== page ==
The vertebral column consists of a stack of vertebral bodies, one on top of the other. Between each pair of vertebral bodies is a cushion-like structure known as the intervertebral disc or disc. The purpose of the disc is to absorb the stress and shock that is placed on the vertebral column when a person walks, runs, moves, bends, or twists. The discs prevent the vertebral bodies from grinding against each other.
The discs are unique structures in the human body. They have no blood supply of their own. In fact, they are the largest structures in the body without their own blood vessel system. They are able to absorb the nutrients they need from circulating blood by means of osmosis.
Each disc is made up of two parts: the annulus fibrosus (which means, roughly, the fibrous ring) and the nucleus pulposus (which means the pulpy interior).
The annulus fibrosus is a rugged ring-like structure that might be compared to a tyre. It completely encases the nucleus pulposus. The purpose of the annulus fibrous is to stabilize the disc, assure that the spine can rotate (twist) properly, and resist compression or other stresses put on the spine.
The annulus fibrosus is made up of water and strong elastic collagen fibers. The fibers are oriented at different horizontal angles in such a way that it gives the annulus fibrosus extra strength. This fibrous structure has been compared to a radial tyre. The collagen in the annulus fibrosus is made of up of protein bound together by proteoglycan gel into fibrous bundles.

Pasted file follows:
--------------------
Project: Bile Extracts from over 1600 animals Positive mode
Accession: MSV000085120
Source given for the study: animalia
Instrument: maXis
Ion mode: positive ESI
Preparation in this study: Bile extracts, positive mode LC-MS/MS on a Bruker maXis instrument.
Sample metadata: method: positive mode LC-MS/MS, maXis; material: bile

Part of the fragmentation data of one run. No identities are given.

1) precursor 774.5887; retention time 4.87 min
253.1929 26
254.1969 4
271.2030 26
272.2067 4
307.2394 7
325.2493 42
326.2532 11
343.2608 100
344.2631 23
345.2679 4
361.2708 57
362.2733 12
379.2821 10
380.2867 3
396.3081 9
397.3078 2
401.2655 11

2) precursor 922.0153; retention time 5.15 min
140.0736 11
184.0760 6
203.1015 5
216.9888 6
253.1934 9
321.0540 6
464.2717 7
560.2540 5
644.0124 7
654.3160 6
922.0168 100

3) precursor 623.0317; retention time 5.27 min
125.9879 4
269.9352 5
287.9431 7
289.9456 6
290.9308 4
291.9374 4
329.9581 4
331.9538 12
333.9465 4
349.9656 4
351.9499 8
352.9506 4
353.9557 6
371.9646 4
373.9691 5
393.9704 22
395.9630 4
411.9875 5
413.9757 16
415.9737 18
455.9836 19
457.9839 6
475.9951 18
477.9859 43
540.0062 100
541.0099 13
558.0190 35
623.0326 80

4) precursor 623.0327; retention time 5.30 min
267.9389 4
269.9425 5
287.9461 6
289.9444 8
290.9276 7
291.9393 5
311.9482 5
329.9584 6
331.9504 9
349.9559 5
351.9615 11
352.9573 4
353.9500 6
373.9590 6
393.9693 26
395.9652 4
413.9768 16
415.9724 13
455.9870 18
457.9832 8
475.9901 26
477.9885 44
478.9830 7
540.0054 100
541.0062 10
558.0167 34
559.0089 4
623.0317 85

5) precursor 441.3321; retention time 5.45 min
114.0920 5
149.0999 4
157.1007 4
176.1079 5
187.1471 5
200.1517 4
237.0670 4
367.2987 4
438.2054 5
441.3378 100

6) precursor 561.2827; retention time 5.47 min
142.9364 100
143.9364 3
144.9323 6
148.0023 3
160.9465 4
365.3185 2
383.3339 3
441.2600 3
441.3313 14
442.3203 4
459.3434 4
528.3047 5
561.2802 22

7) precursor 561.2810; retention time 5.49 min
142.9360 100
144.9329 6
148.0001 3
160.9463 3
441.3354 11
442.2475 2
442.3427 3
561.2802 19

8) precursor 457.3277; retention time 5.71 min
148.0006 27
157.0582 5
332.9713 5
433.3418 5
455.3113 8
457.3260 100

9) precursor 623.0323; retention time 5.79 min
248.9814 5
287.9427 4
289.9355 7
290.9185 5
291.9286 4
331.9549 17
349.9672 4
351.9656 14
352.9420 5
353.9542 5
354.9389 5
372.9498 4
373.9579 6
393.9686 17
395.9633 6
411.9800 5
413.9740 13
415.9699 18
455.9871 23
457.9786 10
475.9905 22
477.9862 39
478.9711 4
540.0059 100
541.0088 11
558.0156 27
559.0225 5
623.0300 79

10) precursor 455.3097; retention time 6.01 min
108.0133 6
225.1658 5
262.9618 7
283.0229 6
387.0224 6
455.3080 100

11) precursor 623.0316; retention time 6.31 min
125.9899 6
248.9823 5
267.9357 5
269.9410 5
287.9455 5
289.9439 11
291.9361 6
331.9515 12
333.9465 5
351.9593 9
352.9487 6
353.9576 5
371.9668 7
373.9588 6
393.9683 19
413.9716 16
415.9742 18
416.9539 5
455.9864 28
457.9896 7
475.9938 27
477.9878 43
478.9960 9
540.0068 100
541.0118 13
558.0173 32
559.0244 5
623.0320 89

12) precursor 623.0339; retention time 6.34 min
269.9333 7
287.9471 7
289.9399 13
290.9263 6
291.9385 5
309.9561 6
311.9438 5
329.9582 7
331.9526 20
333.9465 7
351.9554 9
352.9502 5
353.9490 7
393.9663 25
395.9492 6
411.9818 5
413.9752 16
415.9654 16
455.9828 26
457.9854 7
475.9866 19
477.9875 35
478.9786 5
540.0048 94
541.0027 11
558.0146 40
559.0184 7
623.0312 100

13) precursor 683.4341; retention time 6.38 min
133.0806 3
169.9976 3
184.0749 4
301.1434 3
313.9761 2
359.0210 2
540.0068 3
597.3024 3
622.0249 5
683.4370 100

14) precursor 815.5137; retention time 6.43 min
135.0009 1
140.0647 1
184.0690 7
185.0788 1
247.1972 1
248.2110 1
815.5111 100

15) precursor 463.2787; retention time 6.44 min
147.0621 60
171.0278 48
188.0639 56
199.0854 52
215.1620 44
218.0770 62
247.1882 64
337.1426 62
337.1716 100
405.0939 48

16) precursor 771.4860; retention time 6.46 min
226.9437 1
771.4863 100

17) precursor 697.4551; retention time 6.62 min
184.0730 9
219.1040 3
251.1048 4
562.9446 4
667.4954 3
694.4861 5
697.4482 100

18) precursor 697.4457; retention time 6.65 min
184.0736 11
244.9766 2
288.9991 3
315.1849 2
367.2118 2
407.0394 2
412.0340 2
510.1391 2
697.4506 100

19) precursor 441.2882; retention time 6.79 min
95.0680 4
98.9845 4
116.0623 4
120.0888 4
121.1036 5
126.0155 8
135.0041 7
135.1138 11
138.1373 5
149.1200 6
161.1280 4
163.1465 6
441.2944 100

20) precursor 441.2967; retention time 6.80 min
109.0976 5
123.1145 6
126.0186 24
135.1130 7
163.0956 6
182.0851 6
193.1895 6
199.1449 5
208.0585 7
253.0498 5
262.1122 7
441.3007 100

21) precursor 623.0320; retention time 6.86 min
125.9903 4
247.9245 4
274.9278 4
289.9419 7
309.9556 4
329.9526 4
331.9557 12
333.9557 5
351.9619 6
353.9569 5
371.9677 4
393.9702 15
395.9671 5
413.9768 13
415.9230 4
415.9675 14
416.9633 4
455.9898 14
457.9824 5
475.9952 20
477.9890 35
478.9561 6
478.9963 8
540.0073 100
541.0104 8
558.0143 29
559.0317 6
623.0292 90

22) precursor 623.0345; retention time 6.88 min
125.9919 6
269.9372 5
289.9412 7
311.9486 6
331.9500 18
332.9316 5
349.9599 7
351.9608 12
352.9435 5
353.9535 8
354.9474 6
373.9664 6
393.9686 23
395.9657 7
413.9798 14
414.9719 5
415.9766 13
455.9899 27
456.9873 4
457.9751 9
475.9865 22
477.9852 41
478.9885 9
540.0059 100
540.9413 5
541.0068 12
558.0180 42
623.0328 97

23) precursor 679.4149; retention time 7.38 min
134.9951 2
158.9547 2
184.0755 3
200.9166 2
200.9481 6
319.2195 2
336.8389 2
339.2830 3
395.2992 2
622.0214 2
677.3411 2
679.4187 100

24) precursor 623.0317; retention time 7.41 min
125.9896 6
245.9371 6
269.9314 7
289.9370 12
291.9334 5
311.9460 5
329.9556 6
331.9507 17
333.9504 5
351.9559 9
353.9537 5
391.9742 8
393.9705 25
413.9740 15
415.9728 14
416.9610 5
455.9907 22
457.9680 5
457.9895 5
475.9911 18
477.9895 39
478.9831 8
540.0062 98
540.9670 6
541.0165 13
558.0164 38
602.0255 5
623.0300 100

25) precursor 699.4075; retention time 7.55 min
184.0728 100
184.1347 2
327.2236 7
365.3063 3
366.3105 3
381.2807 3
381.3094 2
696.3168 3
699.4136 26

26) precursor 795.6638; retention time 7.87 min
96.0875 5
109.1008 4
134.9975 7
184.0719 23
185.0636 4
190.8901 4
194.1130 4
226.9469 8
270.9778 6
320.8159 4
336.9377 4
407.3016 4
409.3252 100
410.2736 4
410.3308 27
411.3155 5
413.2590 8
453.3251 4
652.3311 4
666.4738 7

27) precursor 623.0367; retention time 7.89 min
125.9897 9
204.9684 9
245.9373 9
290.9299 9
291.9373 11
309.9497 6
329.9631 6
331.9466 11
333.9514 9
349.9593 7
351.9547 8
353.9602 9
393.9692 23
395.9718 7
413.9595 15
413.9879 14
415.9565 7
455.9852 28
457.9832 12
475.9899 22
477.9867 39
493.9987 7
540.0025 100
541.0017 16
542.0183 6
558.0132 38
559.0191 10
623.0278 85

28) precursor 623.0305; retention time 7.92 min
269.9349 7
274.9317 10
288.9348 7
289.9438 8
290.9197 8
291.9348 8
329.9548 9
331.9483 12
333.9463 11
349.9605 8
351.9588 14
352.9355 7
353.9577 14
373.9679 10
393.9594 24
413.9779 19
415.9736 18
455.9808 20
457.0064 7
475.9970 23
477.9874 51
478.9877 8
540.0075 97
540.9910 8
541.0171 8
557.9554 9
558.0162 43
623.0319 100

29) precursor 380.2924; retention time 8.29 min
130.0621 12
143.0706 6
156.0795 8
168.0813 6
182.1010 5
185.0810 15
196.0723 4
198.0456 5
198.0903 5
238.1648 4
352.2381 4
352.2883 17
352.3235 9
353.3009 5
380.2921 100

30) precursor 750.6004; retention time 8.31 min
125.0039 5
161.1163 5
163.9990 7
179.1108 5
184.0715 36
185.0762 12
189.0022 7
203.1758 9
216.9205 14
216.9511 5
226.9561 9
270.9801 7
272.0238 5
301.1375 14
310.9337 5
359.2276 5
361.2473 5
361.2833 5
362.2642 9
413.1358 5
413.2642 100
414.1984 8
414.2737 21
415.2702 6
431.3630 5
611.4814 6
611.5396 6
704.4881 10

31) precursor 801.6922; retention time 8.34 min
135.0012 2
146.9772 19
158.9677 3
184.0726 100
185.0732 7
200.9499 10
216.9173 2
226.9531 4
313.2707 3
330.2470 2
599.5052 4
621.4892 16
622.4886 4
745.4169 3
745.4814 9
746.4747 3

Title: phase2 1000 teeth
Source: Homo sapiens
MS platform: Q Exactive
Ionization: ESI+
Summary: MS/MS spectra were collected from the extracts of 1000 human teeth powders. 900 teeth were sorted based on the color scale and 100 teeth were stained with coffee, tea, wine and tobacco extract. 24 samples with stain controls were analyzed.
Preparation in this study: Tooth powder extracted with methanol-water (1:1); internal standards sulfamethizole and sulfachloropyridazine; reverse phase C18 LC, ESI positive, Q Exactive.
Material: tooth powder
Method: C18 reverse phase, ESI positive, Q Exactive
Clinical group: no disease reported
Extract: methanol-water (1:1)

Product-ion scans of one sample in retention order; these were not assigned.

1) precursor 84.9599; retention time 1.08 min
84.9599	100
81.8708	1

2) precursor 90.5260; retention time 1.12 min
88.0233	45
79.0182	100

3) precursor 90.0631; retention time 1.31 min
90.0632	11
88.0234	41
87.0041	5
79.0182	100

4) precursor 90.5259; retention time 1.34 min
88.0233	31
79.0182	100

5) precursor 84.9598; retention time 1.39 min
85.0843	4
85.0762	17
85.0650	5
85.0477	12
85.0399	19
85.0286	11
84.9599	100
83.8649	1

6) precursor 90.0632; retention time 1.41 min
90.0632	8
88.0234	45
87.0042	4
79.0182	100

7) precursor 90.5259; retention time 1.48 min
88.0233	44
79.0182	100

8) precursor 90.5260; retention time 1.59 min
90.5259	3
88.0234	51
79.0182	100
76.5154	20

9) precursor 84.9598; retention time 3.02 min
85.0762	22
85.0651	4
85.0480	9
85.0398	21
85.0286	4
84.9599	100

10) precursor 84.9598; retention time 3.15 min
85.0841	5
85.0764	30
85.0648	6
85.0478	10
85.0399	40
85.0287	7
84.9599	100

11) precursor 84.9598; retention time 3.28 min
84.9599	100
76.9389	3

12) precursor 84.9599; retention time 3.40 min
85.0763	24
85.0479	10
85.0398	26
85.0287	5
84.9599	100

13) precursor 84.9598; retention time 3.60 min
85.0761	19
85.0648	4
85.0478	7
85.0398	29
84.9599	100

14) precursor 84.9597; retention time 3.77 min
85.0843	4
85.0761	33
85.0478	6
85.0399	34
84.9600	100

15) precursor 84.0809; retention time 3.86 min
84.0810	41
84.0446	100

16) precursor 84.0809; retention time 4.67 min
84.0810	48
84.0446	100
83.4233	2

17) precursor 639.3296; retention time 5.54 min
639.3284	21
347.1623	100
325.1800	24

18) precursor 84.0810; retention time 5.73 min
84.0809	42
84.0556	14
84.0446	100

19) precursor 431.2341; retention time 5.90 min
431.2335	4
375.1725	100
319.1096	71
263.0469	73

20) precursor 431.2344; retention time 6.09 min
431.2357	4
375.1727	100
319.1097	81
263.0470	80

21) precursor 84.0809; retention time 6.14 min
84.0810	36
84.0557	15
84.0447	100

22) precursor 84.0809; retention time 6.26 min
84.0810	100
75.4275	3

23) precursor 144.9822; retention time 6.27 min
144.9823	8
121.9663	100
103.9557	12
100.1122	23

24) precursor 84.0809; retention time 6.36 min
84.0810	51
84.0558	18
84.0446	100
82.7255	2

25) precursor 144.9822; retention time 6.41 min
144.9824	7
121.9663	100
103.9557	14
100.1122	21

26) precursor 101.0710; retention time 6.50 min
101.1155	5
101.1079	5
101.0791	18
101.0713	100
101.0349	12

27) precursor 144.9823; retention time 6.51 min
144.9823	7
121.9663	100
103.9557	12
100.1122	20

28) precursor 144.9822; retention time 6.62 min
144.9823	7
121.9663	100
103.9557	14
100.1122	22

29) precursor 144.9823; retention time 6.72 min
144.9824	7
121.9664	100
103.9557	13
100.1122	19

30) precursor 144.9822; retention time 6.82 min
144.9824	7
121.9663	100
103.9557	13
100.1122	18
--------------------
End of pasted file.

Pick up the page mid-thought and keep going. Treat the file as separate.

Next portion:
The center portion of the disc, protected by the rugged annulus fibrosus, is a gel-like elastic substance called nucleus pulposus. The purpose of nucleus pulposus is to help transmit and transfer stress and weight placed on vertebrae during movement and activity.
The nucleus pulposus is made of the same basic materials as the nucleus fibrosus: water, collagen, and proteoglycans. The main difference between the ring-like annulus fibrosus and the gel-like nucleus pulposus is the relative amounts of these substances. The nucleus pulposus contains more water than the annulus fibrosus.
The vertebral body has a rugged endplate on top and on bottom. Endplates blend into the intervertebral disc and help to hold the disc securely in place. The average person subjects his or her spine to tremendous pressure, weight, and stress every single day. When properly seated, the discs help to absorb and transfer that stress effectively. Problems with the discs occur when the disc’s structure is damaged or it moves out of proper alignment.